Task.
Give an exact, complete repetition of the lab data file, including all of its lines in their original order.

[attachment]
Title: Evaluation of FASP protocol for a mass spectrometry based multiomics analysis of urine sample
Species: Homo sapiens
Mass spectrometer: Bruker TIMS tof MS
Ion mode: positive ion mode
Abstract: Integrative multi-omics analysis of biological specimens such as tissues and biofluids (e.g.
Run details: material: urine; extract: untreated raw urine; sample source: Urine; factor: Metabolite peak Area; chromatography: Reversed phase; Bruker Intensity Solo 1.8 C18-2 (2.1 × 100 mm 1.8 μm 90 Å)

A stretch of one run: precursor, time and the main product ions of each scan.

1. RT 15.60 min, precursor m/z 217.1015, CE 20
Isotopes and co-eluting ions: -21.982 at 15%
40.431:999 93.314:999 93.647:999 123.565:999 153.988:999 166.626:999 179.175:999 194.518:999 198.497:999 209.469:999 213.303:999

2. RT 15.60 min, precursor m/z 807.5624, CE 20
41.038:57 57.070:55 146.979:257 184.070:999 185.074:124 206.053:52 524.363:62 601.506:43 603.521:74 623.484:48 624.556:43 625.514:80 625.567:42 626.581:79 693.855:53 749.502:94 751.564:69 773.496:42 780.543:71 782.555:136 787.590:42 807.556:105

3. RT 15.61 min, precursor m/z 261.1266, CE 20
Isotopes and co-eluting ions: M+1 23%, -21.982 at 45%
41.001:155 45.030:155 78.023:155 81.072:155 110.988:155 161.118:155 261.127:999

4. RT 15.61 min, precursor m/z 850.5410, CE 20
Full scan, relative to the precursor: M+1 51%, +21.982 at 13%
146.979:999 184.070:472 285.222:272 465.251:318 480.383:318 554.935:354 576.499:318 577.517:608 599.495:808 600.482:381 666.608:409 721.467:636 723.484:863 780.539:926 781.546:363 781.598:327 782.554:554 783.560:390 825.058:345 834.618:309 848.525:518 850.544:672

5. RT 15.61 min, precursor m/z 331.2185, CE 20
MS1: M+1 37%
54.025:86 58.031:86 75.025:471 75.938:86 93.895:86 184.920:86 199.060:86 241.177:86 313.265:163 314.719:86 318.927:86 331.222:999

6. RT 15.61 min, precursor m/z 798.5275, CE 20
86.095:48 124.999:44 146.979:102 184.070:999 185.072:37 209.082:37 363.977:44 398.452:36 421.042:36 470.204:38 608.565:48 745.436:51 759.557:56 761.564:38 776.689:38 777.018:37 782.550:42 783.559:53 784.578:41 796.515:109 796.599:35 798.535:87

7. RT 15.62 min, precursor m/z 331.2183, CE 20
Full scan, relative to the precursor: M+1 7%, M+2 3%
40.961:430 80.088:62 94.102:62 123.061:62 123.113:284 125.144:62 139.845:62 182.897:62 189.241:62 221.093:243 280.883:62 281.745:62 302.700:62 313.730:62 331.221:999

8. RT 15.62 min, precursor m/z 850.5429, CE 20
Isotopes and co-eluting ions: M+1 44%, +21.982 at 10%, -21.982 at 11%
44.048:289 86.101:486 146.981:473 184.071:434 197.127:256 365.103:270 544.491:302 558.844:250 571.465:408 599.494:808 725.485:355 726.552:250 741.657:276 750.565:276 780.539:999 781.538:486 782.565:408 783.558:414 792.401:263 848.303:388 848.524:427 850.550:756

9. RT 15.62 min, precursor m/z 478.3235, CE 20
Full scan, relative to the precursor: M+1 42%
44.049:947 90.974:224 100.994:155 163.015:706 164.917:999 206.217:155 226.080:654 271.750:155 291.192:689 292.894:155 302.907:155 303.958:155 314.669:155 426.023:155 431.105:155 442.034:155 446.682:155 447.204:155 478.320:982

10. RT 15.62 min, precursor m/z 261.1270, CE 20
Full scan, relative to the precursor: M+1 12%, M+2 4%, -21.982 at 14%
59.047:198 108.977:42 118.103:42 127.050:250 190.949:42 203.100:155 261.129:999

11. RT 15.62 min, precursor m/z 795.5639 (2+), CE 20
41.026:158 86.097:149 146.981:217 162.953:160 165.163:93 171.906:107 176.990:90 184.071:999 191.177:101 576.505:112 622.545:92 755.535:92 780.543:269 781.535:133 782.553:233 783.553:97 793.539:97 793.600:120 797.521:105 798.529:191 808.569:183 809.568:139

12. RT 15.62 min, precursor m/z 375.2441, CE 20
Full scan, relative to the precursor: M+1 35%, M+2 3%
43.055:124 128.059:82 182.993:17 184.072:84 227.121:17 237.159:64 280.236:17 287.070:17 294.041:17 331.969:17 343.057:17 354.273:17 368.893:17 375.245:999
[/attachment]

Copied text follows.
Title: Evaluation of FASP protocol for a mass spectrometry based multiomics analysis of urine sample
Species: Homo sapiens
Mass spectrometer: Bruker TIMS tof MS
Ion mode: positive ion mode
Abstract: Integrative multi-omics analysis of biological specimens such as tissues and biofluids (e.g.
Run details: material: urine; extract: untreated raw urine; sample source: Urine; factor: Metabolite peak Area; chromatography: Reversed phase; Bruker Intensity Solo 1.8 C18-2 (2.1 × 100 mm 1.8 μm 90 Å)

A stretch of one run: precursor, time and the main product ions of each scan.

1. RT 15.60 min, precursor m/z 217.1015, CE 20
Isotopes and co-eluting ions: -21.982 at 15%
40.431:999 93.314:999 93.647:999 123.565:999 153.988:999 166.626:999 179.175:999 194.518:999 198.497:999 209.469:999 213.303:999

2. RT 15.60 min, precursor m/z 807.5624, CE 20
41.038:57 57.070:55 146.979:257 184.070:999 185.074:124 206.053:52 524.363:62 601.506:43 603.521:74 623.484:48 624.556:43 625.514:80 625.567:42 626.581:79 693.855:53 749.502:94 751.564:69 773.496:42 780.543:71 782.555:136 787.590:42 807.556:105

3. RT 15.61 min, precursor m/z 261.1266, CE 20
Isotopes and co-eluting ions: M+1 23%, -21.982 at 45%
41.001:155 45.030:155 78.023:155 81.072:155 110.988:155 161.118:155 261.127:999

4. RT 15.61 min, precursor m/z 850.5410, CE 20
Full scan, relative to the precursor: M+1 51%, +21.982 at 13%
146.979:999 184.070:472 285.222:272 465.251:318 480.383:318 554.935:354 576.499:318 577.517:608 599.495:808 600.482:381 666.608:409 721.467:636 723.484:863 780.539:926 781.546:363 781.598:327 782.554:554 783.560:390 825.058:345 834.618:309 848.525:518 850.544:672

5. RT 15.61 min, precursor m/z 331.2185, CE 20
MS1: M+1 37%
54.025:86 58.031:86 75.025:471 75.938:86 93.895:86 184.920:86 199.060:86 241.177:86 313.265:163 314.719:86 318.927:86 331.222:999

6. RT 15.61 min, precursor m/z 798.5275, CE 20
86.095:48 124.999:44 146.979:102 184.070:999 185.072:37 209.082:37 363.977:44 398.452:36 421.042:36 470.204:38 608.565:48 745.436:51 759.557:56 761.564:38 776.689:38 777.018:37 782.550:42 783.559:53 784.578:41 796.515:109 796.599:35 798.535:87

7. RT 15.62 min, precursor m/z 331.2183, CE 20
Full scan, relative to the precursor: M+1 7%, M+2 3%
40.961:430 80.088:62 94.102:62 123.061:62 123.113:284 125.144:62 139.845:62 182.897:62 189.241:62 221.093:243 280.883:62 281.745:62 302.700:62 313.730:62 331.221:999

8. RT 15.62 min, precursor m/z 850.5429, CE 20
Isotopes and co-eluting ions: M+1 44%, +21.982 at 10%, -21.982 at 11%
44.048:289 86.101:486 146.981:473 184.071:434 197.127:256 365.103:270 544.491:302 558.844:250 571.465:408 599.494:808 725.485:355 726.552:250 741.657:276 750.565:276 780.539:999 781.538:486 782.565:408 783.558:414 792.401:263 848.303:388 848.524:427 850.550:756

9. RT 15.62 min, precursor m/z 478.3235, CE 20
Full scan, relative to the precursor: M+1 42%
44.049:947 90.974:224 100.994:155 163.015:706 164.917:999 206.217:155 226.080:654 271.750:155 291.192:689 292.894:155 302.907:155 303.958:155 314.669:155 426.023:155 431.105:155 442.034:155 446.682:155 447.204:155 478.320:982

10. RT 15.62 min, precursor m/z 261.1270, CE 20
Full scan, relative to the precursor: M+1 12%, M+2 4%, -21.982 at 14%
59.047:198 108.977:42 118.103:42 127.050:250 190.949:42 203.100:155 261.129:999

11. RT 15.62 min, precursor m/z 795.5639 (2+), CE 20
41.026:158 86.097:149 146.981:217 162.953:160 165.163:93 171.906:107 176.990:90 184.071:999 191.177:101 576.505:112 622.545:92 755.535:92 780.543:269 781.535:133 782.553:233 783.553:97 793.539:97 793.600:120 797.521:105 798.529:191 808.569:183 809.568:139

12. RT 15.62 min, precursor m/z 375.2441, CE 20
Full scan, relative to the precursor: M+1 35%, M+2 3%
43.055:124 128.059:82 182.993:17 184.072:84 227.121:17 237.159:64 280.236:17 287.070:17 294.041:17 331.969:17 343.057:17 354.273:17 368.893:17 375.245:999